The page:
The International Criminal Court's docket in Africa
With the confirmation of charges against four senior Kenyan leaders, there are now seven different countries where the International Criminal Court has filed charges of crimes against humanity. All of those cases emanate from Africa.
2. Congo charges
At the behest of the Congolese government, the ICC launched investigations against five separate individuals for crimes committed in the Democratic Republic of Congo in 2003, in what has come to be known as the Second Congo War.
*German Katanga, commander of the Front for Patriotic Resistance in Ituri, and Mathieu Ngudjolo Chui, founder of the Nationalist and Integrationist Front, have been jointly charged with crimes against humanity for launching a coordinated attack against a civilian population in Feb. 2003, murder, use of child soldiers, sexual slavery, and inhumane treatment of prisoners. This trial is ongoing.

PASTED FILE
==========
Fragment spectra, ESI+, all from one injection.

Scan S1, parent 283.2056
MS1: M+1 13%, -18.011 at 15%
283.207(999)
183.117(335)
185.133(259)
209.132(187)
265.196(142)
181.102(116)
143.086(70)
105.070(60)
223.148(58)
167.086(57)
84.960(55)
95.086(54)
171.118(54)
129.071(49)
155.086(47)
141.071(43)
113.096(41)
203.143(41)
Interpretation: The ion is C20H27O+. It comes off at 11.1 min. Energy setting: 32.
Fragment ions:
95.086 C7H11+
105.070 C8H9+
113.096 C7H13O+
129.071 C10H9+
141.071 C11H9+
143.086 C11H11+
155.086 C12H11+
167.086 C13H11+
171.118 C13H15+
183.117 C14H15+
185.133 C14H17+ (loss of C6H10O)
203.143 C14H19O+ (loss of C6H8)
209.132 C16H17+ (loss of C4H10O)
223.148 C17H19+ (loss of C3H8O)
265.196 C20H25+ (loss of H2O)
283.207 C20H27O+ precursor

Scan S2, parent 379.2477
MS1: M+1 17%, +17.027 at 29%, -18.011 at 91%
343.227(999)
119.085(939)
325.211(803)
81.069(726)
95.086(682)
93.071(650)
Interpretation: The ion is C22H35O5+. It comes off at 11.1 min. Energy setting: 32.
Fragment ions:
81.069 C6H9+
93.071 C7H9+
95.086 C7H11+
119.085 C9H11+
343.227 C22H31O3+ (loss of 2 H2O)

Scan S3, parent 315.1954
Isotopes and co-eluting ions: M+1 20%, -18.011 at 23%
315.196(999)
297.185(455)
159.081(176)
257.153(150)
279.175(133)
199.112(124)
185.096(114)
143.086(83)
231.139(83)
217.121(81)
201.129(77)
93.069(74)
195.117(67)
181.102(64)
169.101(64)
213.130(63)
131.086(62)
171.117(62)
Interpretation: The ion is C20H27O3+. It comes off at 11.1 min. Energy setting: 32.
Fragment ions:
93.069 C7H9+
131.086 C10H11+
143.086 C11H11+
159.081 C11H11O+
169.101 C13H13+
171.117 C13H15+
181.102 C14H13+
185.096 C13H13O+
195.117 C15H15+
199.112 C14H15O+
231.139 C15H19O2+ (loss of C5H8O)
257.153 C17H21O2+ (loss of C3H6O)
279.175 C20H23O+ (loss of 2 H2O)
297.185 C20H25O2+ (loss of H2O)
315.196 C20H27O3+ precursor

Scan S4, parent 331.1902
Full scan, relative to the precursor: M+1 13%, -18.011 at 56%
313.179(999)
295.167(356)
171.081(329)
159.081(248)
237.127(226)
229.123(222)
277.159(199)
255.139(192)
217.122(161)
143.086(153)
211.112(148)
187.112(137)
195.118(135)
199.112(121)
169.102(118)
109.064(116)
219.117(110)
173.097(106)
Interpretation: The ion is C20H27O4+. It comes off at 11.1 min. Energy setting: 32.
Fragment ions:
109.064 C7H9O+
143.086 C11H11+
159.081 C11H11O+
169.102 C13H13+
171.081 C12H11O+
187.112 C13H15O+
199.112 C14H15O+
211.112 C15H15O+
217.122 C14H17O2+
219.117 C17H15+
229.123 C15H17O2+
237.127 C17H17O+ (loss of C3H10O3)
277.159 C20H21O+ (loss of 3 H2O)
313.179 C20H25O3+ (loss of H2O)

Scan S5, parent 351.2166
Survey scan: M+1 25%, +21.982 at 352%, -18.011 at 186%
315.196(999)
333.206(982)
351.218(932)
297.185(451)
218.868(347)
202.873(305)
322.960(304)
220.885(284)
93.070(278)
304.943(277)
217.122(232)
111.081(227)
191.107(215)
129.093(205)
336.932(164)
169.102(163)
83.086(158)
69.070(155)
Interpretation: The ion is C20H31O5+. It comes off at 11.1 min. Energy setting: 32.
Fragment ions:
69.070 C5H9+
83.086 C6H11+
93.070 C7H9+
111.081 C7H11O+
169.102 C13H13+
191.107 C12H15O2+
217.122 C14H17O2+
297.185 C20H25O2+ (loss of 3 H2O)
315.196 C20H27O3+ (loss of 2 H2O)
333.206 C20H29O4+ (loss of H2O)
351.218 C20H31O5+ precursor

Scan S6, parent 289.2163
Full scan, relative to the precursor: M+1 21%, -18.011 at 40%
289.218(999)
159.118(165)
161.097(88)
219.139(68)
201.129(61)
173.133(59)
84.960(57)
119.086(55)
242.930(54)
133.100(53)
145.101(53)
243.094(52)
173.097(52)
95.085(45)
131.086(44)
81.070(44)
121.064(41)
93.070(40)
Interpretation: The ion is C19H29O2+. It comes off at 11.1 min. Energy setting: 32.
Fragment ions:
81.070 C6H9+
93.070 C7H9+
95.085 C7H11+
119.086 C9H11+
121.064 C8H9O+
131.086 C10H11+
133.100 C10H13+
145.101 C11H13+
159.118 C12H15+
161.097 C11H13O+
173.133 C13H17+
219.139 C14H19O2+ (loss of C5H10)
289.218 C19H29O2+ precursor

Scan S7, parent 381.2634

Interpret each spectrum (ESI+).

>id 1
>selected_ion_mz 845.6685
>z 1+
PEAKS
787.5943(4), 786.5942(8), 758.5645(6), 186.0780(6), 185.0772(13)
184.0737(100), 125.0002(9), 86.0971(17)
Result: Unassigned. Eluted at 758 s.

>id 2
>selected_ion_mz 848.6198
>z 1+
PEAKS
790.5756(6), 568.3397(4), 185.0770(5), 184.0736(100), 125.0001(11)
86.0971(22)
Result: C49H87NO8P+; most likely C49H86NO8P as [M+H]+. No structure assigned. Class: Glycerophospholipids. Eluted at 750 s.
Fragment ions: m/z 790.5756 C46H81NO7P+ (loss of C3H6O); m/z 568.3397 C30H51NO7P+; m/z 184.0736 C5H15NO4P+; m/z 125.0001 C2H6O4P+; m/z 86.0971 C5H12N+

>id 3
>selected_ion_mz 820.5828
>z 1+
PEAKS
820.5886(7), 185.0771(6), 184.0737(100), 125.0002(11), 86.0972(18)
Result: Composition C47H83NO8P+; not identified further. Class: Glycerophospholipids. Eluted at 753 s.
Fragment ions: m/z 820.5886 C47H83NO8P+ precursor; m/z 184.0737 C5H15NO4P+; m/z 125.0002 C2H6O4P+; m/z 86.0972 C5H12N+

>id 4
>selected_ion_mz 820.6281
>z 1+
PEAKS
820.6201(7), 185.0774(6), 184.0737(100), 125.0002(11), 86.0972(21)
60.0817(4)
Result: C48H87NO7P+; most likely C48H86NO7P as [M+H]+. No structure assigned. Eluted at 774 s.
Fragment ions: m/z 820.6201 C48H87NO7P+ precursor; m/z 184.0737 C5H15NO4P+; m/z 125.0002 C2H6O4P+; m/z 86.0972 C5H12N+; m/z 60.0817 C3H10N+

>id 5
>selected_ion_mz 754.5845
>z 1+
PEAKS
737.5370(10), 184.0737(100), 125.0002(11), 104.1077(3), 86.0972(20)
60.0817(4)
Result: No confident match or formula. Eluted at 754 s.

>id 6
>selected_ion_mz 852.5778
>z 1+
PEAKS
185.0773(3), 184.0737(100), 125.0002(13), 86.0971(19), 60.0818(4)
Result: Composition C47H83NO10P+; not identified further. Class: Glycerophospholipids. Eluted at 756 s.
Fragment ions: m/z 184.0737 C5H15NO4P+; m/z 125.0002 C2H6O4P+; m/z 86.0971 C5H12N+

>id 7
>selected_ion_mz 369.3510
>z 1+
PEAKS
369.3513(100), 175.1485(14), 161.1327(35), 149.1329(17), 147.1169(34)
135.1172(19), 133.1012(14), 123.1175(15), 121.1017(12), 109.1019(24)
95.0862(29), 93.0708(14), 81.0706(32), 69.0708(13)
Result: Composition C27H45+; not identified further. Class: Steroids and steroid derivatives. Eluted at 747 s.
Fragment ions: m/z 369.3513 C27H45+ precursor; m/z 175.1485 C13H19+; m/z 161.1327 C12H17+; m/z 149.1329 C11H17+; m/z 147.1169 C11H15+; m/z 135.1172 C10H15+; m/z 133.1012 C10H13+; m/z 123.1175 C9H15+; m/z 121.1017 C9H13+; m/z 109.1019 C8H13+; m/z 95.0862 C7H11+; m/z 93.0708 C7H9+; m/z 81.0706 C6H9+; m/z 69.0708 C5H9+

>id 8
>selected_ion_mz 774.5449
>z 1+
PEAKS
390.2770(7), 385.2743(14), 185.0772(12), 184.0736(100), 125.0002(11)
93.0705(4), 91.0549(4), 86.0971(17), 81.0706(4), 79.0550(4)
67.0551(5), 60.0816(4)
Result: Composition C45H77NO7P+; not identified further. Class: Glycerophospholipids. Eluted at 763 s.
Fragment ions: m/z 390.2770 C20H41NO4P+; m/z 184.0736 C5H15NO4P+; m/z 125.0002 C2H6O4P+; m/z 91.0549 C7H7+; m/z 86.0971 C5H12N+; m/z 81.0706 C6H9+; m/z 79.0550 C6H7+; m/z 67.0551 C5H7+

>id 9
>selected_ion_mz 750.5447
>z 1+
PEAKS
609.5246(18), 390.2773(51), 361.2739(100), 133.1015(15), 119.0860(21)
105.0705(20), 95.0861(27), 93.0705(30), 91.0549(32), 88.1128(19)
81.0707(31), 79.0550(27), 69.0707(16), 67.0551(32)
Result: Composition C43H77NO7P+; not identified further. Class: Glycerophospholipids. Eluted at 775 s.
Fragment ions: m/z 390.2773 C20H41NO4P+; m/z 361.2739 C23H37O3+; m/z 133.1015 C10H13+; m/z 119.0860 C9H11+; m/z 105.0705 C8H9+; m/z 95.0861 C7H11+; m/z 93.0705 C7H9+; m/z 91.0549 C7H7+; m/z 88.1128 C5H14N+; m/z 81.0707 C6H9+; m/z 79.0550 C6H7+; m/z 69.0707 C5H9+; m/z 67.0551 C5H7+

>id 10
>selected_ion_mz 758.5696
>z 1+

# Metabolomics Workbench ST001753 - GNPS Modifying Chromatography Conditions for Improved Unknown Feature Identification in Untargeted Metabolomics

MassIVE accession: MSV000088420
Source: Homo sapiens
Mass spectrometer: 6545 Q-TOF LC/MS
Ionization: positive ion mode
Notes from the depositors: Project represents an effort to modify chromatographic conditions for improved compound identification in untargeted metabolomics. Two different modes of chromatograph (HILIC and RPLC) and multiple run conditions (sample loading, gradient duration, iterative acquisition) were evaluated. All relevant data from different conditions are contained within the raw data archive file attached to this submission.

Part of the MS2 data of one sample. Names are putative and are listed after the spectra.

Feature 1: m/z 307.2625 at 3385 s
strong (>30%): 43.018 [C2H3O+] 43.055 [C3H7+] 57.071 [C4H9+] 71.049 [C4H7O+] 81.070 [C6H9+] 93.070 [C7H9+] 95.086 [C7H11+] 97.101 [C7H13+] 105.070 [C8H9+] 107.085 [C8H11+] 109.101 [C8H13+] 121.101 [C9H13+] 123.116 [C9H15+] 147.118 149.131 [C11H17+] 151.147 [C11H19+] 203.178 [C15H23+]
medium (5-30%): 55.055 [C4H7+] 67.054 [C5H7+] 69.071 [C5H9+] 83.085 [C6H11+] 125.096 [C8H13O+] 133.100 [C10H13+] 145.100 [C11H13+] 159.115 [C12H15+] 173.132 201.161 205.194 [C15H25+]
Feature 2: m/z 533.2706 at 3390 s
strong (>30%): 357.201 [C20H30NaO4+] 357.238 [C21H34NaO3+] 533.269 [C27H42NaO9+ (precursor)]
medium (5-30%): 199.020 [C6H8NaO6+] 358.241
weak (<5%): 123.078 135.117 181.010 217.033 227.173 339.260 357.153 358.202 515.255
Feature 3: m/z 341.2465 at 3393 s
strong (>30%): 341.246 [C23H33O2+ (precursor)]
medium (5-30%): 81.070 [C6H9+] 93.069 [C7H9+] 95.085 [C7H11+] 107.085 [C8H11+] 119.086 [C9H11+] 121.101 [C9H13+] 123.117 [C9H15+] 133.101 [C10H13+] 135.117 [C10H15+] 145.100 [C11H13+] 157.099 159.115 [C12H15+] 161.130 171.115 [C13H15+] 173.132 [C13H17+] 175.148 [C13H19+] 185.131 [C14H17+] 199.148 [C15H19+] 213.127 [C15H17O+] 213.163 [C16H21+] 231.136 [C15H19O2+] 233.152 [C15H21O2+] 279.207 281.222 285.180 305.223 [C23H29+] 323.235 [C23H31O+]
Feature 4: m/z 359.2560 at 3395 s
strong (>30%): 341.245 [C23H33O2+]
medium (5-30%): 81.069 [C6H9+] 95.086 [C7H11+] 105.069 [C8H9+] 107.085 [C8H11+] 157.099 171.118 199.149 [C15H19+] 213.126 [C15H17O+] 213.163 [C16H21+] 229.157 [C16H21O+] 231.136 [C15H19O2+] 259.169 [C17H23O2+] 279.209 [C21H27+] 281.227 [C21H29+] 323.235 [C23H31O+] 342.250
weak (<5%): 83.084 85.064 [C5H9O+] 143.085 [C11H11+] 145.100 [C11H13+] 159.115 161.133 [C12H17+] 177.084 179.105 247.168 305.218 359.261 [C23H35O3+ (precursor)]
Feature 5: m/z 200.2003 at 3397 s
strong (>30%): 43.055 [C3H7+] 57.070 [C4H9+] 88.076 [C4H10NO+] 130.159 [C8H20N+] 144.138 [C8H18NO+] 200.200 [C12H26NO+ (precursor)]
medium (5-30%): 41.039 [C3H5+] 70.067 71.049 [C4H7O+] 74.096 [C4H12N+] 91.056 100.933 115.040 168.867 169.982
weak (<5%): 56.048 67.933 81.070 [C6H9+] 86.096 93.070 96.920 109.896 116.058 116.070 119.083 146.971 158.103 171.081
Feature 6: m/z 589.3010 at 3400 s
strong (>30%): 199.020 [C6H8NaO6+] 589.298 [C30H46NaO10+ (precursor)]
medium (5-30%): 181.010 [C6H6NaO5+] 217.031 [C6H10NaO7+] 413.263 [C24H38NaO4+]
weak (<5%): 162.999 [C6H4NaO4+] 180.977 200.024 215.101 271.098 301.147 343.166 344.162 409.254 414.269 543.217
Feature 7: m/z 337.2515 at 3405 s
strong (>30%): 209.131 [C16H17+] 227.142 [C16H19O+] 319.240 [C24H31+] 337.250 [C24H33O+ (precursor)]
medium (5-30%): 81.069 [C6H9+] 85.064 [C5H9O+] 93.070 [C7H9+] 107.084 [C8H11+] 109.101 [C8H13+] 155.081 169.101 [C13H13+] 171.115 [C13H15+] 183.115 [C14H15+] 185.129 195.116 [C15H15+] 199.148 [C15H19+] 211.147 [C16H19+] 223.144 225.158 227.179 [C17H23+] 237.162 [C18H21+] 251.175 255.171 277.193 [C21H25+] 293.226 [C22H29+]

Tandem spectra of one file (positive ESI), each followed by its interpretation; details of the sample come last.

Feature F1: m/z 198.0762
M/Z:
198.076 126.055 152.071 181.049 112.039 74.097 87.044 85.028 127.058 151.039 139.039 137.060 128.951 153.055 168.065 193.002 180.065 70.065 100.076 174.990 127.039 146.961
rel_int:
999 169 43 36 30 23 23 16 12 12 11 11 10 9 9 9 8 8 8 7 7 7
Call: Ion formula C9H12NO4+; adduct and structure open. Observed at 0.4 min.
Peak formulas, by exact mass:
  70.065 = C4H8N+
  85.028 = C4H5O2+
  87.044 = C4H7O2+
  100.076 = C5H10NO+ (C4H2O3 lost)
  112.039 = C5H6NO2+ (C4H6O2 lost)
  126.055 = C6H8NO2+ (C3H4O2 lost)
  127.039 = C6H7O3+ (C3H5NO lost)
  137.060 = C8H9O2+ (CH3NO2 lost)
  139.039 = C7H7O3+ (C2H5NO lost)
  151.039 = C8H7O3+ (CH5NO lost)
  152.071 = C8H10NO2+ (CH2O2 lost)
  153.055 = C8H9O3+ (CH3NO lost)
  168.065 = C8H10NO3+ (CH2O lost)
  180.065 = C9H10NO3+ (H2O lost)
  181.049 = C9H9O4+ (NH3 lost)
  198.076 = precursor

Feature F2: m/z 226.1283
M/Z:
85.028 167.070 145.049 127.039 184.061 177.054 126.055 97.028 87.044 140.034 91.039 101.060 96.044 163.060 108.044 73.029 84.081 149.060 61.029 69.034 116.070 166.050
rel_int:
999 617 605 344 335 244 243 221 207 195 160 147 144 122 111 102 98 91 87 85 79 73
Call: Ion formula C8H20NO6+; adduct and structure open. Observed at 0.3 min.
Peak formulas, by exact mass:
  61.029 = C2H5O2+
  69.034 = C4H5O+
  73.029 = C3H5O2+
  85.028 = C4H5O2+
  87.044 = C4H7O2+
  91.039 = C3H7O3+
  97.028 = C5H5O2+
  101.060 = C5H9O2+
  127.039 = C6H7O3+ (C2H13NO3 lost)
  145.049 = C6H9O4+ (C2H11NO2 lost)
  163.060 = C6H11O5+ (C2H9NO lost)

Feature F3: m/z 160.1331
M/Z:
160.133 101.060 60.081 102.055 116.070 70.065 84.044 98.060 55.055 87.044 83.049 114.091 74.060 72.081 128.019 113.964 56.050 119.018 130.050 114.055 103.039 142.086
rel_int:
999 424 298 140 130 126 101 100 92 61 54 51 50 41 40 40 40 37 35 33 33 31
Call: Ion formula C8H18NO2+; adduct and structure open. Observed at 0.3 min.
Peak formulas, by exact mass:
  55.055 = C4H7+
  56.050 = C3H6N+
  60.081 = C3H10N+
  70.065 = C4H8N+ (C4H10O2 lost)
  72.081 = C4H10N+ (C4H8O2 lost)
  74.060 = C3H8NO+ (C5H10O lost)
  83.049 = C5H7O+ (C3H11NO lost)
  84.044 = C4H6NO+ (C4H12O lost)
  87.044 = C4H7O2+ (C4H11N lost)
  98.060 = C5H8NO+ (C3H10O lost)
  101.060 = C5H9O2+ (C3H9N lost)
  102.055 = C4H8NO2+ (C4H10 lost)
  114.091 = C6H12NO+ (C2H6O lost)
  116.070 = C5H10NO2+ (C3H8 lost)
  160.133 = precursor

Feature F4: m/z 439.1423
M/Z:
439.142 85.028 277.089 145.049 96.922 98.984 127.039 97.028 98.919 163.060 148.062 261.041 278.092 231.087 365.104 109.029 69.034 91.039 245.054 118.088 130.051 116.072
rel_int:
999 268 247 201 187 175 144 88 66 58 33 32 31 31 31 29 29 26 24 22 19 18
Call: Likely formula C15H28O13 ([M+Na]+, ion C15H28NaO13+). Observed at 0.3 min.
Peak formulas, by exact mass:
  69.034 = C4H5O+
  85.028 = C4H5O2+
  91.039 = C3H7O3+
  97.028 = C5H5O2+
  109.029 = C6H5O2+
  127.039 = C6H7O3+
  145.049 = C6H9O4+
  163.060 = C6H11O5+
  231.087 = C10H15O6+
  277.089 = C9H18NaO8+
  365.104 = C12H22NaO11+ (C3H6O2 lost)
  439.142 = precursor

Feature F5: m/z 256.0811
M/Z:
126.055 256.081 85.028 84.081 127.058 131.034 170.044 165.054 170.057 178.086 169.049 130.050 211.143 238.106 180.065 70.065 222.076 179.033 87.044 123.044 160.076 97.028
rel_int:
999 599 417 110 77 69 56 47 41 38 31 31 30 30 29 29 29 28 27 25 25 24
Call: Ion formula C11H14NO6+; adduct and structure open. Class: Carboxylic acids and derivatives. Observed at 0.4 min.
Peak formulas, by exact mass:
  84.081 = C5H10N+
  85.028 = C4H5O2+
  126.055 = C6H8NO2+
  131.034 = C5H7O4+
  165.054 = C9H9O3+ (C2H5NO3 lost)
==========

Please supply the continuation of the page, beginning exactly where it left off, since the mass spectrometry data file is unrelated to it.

*Bosco Ntaganda, was a commander of the Patriotic Forces for the Liberation of the Congo, and is charged with enlisting, conscripting, and using child soldiers. He serves as a general in the newly integrated Congolese Army and remains a fugitive.
*Callixte Mbarushimana, is alleged to have been executive secretary of the Democratic Forces for the Liberation of Rwanda, and was charged with attacking civilian populations, murder, torture, and rape during the Rwandan genocide of 1994, in which 800,000 people were killed. He later moved his militia to Congo, where he's accused of war crimes in that country's bloody conflict. The ICC declined to confirm the charges against Mbarushimana on Dec. 16, 2011, and ordered his release. But the French government has launched its own charges against Mbarushimana.